Conversation

12.03.13

What Posture Should Joe Biden Adopt Toward A Newly Muscular China?

Susan Shirk
Susan Shirk:United States Vice President Joseph Biden is the American political figure who has spent the most time with Xi Jinping and has the deepest understanding of Xi as an individual. Before Xi’s selection as P.R.C. president and C.C.P. general...

Media

11.21.13

For Cash-Strapped Parents, Two Babies Are Too Many

Call it reproduction with Chinese capitalist characteristics. On November 15, authorities announced that the country’s One-Child Policy would be loosened, adding couples in which one spouse is an only child to the list of families allowed to have...

Dreams of a Different China

Ian Johnson from New York Review of Books
Last November, China’s newly installed leader, Xi Jinping, asked his fellow Chinese to help realize a “Chinese dream” of national rejuvenation. In the months since then, his talk has been seen as a marker in the new leadership’s thinking, especially...

Sinica Podcast

11.19.13

Partners and Rivals

Kaiser Kuo & Jeremy Goldkorn from Sinica Podcast
Few will dispute that the Sino-American relationship constitutes the most important bilateral relationship of our time, shedding a sort of lunar influence on international politics which helps shape not only the dynamic of global tensions, but also...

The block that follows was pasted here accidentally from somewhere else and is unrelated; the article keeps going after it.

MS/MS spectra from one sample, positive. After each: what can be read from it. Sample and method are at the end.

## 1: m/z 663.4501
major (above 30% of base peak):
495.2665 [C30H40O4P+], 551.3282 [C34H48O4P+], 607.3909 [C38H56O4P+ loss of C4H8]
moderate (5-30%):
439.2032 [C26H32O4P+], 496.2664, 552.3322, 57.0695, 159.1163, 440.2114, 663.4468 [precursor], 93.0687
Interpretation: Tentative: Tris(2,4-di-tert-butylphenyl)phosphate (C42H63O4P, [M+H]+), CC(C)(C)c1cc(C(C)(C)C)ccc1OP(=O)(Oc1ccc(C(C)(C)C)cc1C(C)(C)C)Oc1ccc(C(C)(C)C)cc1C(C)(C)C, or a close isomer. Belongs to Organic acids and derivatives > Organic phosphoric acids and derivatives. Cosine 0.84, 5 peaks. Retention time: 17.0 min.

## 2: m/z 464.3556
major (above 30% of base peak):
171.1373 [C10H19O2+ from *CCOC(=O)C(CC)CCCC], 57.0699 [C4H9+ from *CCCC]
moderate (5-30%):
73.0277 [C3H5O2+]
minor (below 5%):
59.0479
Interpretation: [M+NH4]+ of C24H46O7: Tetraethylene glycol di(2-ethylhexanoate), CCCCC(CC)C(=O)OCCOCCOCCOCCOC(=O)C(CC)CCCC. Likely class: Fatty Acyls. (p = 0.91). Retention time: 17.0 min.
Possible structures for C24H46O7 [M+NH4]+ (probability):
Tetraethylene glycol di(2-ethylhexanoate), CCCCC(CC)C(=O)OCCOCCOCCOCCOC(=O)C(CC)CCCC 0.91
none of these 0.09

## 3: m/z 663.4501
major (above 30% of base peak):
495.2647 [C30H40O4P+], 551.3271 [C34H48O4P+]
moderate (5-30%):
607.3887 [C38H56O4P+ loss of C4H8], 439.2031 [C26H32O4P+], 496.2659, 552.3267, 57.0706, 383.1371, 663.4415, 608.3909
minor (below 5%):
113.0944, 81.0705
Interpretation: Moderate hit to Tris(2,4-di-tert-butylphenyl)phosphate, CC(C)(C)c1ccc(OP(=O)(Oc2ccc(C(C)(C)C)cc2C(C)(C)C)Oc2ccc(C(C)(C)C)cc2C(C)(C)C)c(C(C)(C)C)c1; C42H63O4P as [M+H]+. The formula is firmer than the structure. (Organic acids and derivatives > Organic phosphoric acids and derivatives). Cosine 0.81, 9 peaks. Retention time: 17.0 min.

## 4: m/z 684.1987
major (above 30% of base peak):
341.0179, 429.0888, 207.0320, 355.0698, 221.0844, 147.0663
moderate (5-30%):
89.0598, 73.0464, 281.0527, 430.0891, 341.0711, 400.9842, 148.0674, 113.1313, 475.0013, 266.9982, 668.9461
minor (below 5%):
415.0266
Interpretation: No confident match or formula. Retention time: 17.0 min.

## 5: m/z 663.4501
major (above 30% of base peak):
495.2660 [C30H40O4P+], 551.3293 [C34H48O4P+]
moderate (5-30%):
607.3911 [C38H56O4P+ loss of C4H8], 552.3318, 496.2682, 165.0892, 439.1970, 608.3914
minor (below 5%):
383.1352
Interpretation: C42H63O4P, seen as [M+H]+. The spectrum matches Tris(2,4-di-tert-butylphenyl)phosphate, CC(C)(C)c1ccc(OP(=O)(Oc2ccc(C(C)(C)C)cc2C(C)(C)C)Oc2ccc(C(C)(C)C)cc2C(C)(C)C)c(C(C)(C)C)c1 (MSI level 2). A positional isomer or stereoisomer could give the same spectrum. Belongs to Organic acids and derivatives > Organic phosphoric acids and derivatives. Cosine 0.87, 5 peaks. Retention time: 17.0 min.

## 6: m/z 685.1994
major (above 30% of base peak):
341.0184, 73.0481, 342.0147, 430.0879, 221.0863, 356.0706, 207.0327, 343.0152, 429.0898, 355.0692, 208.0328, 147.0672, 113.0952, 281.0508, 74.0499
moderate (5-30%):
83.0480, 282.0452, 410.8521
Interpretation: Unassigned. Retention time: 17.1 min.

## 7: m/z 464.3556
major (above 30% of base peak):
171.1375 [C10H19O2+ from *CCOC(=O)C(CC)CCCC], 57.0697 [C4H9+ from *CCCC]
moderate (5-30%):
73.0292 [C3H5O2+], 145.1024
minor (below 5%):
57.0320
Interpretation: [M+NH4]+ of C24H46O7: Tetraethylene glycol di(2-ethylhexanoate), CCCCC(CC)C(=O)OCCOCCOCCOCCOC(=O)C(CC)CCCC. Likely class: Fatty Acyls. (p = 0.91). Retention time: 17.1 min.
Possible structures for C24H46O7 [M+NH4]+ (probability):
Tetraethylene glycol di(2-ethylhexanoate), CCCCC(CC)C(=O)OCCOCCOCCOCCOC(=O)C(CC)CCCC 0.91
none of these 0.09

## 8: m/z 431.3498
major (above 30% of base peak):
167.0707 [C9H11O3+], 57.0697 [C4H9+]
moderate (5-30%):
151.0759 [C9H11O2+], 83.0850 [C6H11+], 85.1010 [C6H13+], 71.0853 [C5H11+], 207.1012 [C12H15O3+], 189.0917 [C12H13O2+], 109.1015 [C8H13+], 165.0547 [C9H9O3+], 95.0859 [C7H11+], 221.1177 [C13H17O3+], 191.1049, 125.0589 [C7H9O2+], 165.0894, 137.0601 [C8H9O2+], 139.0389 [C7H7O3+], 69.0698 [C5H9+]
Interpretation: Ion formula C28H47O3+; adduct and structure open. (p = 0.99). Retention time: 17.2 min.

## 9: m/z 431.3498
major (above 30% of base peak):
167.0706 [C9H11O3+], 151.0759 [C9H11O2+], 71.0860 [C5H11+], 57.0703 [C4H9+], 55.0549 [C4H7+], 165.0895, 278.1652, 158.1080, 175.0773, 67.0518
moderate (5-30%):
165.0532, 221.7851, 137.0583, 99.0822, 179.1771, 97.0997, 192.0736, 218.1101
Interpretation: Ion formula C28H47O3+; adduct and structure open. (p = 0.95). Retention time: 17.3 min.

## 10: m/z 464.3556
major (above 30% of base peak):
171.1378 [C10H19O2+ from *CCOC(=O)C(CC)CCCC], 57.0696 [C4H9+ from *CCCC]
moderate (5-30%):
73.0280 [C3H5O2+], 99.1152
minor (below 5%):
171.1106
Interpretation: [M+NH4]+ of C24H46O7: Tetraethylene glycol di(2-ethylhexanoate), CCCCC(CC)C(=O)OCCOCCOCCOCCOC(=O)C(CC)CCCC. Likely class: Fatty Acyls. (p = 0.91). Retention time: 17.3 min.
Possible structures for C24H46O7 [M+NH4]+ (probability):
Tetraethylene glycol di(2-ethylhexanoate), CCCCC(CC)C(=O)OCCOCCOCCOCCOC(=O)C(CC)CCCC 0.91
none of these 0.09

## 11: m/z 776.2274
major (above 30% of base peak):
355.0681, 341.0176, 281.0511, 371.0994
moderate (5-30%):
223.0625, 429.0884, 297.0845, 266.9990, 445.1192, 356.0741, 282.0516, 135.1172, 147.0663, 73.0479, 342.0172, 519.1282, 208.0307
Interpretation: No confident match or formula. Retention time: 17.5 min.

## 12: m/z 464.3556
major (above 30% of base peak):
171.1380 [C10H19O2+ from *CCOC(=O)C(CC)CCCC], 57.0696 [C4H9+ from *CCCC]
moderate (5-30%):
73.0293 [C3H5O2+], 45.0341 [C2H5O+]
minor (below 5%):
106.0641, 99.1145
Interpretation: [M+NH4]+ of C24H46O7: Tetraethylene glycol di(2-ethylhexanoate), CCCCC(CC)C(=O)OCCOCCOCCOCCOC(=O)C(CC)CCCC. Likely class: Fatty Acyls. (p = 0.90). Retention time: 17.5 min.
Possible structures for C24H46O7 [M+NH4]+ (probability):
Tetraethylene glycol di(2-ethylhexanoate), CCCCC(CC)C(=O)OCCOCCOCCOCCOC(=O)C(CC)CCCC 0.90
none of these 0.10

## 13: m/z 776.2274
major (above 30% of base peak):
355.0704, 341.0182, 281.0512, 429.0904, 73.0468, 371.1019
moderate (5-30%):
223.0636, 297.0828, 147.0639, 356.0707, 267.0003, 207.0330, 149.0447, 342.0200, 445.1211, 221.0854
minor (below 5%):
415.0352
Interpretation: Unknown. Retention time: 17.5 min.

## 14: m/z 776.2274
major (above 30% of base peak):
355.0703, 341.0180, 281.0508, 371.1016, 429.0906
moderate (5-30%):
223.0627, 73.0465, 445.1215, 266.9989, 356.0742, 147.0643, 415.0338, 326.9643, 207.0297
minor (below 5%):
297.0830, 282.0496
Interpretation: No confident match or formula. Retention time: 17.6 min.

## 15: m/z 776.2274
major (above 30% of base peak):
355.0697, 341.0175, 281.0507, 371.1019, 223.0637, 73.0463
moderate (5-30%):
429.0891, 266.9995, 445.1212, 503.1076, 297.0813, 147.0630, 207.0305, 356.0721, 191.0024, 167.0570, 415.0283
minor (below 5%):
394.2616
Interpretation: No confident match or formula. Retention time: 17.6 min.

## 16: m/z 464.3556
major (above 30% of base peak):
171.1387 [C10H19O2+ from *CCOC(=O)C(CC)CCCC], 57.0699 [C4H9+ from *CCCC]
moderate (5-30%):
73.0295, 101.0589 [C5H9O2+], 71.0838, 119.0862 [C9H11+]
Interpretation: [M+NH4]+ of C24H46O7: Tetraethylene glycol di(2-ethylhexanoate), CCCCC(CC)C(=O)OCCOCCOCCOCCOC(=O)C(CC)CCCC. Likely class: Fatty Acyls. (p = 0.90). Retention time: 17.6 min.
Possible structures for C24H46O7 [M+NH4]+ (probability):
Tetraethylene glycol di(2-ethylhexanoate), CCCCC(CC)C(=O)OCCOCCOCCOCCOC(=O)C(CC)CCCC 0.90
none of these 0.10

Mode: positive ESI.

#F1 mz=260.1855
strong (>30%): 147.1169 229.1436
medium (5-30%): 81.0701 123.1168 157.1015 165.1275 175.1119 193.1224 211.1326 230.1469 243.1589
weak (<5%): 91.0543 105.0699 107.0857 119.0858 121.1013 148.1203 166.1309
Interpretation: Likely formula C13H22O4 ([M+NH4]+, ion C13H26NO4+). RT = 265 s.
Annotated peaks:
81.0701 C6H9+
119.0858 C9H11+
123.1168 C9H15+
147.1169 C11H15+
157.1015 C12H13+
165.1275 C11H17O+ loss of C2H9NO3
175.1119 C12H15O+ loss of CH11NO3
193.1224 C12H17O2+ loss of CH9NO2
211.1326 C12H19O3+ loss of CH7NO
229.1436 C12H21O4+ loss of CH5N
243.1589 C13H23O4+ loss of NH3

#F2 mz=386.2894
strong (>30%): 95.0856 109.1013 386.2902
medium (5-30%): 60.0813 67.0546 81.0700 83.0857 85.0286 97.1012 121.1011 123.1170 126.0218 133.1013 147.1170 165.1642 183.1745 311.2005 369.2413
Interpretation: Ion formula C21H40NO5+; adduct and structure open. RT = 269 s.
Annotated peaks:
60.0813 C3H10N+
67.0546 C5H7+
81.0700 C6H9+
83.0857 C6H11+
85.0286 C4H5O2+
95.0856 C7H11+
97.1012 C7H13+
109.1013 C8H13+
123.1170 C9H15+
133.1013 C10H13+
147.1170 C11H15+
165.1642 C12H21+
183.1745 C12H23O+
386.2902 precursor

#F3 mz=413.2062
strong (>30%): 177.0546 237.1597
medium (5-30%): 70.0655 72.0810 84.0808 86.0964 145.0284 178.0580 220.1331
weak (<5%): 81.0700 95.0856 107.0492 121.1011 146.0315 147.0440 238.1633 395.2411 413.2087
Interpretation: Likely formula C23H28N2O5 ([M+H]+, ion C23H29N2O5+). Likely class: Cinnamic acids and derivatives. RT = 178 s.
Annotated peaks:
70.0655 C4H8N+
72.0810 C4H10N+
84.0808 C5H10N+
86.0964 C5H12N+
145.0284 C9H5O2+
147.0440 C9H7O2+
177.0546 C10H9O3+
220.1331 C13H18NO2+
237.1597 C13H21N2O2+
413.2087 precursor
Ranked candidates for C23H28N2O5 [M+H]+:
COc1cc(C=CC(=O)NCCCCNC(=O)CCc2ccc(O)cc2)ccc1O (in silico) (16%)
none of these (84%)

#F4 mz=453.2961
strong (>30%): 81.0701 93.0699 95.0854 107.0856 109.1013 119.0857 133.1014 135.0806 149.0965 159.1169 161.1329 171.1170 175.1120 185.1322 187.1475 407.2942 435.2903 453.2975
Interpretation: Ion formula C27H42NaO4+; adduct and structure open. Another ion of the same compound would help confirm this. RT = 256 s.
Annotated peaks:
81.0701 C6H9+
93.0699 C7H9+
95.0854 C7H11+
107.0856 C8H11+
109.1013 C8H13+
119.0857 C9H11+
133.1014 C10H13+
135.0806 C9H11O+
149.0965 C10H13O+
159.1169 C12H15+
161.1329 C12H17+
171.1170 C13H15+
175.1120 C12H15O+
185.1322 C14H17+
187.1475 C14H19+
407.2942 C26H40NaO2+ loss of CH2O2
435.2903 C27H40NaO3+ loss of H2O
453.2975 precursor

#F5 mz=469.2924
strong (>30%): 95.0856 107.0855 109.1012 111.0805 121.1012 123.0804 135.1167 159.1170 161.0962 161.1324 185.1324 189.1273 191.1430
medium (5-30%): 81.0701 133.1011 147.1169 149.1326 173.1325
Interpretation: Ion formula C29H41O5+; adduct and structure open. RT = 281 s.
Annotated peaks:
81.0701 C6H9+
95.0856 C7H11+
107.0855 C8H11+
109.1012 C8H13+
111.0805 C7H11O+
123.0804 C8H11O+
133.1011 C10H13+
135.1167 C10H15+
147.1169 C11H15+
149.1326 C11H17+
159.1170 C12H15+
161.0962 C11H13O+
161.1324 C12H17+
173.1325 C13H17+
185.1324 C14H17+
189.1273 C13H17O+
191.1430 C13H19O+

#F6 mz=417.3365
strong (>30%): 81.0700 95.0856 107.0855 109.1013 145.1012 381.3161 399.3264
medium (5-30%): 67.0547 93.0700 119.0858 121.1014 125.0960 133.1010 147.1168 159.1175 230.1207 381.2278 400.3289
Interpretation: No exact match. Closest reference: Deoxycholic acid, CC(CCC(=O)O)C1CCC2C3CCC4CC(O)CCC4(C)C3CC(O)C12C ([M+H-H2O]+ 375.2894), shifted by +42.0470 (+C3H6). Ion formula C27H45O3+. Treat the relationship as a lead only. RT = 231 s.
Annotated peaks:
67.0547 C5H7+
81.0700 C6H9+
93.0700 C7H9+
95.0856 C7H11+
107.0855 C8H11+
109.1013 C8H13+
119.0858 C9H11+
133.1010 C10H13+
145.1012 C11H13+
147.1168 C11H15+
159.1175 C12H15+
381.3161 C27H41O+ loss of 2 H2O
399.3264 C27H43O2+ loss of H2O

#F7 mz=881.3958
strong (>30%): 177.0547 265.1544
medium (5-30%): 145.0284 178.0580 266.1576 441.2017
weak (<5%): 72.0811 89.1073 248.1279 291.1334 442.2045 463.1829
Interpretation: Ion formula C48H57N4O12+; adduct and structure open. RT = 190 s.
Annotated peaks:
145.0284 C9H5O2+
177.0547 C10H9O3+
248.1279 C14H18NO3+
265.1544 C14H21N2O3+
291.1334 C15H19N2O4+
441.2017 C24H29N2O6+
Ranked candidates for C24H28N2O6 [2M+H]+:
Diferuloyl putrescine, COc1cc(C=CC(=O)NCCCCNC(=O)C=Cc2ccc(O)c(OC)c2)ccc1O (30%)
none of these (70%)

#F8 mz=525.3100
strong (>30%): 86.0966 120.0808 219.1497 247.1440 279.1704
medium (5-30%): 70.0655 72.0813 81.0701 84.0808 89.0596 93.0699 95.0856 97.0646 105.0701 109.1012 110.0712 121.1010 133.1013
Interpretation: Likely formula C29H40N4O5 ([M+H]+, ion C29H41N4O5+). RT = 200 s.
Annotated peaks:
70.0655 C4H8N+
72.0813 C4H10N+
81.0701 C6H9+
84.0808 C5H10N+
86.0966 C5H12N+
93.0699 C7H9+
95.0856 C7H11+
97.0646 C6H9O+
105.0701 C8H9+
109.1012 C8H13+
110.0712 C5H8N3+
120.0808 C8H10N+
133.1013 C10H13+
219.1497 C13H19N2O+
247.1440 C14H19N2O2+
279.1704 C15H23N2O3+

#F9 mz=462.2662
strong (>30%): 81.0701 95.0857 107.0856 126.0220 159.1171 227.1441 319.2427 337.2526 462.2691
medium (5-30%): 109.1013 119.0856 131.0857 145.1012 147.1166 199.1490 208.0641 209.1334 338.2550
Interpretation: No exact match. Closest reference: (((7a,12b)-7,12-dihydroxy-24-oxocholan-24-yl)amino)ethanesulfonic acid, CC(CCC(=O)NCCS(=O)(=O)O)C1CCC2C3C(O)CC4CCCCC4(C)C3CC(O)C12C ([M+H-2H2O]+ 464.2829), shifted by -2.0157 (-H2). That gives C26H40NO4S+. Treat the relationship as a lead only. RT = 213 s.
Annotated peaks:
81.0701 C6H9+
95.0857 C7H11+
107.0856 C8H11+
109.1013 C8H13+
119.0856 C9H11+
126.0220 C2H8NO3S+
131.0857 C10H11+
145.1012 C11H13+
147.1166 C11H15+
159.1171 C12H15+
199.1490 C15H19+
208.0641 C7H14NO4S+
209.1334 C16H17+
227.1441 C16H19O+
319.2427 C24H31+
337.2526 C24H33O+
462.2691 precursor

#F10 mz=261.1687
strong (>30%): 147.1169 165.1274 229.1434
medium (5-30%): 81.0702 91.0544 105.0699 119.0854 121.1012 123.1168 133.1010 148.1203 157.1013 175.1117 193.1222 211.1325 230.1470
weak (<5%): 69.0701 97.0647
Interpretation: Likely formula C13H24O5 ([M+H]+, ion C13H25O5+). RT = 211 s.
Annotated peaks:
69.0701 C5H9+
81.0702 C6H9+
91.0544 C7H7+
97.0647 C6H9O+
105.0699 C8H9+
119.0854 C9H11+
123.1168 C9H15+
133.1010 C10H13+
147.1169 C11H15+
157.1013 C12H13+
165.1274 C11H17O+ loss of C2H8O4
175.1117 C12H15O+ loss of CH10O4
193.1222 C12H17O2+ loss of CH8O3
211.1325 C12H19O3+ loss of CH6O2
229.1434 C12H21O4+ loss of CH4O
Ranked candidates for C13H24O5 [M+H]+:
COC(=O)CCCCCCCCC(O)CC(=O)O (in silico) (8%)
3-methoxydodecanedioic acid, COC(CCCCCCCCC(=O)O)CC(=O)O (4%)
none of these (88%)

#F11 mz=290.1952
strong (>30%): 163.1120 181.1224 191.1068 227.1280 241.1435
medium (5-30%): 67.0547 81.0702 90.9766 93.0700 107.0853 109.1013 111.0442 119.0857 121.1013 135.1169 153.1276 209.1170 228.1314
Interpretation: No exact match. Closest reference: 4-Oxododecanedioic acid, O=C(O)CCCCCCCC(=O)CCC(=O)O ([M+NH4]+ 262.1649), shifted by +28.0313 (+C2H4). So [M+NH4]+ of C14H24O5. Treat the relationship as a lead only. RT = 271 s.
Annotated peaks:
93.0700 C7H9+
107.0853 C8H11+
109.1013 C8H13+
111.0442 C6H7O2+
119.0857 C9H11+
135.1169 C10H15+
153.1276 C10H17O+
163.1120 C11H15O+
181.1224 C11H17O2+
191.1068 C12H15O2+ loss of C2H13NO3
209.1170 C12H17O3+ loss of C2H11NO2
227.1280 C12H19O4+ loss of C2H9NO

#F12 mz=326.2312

Viewpoint

11.18.13

Xi Jinping Refills an Old Prescription

Orville Schell
The reforms called for by the Third Plenum of the Eighteenth Party Congress have been, like so much else in China over the past few decades, part of an ongoing Chinese quest for national unity, wealth, and power. But, for those of us steeped in...

China to Move Slowly on One-Child Law Reform

Laurie Burkitt
Wall Street Journal
China's family-planning agency is projecting a slow rollout for an easing of its one-child policy, underscoring reluctance by the government in moving too quickly to let some couples have two children and a law in place for decades...

China Unveils Boldest Reforms in Decades, Shows Xi in Command

Kevin Yao and Ben Blanchard
Reuters
China has relaxed its longstanding one-child policy and further freed up the markets in order to put the world's second-largest economy on a more stable footing...

China’s Party Platter of Overhauls

Alex Frangos
Wall Street Journal
There is hope that the Third Plenum, an important meeting in the life cycle of each five-year Party Congress, could bring real change in the spheres of real estate, banking, state-owned enterprises and currency. 

China’s Communists Want Unattainable Goal of Affluence Without Freedom

Ambrose Evans Pritchard
Telegraph
The upcoming meetings on economic reform are a chance for China to break free of the "middle income trap", the fate of countless states in Latin America and around the world which all failed to make the switch in time to a grown-up growth...

Environment

11.12.13

China’s Urban Dilemma

Isabel Hilton from chinadialogue
After nearly three decades of rapid urbanization, China’s official and unofficial city dwellers outnumber its farmers. More than 400 million people have already moved into cities in the past thirty years, and in 2011 China crossed the threshold of a...

Caixin Media

11.11.13

How Ambition Buried an Official Known As ‘The Digger’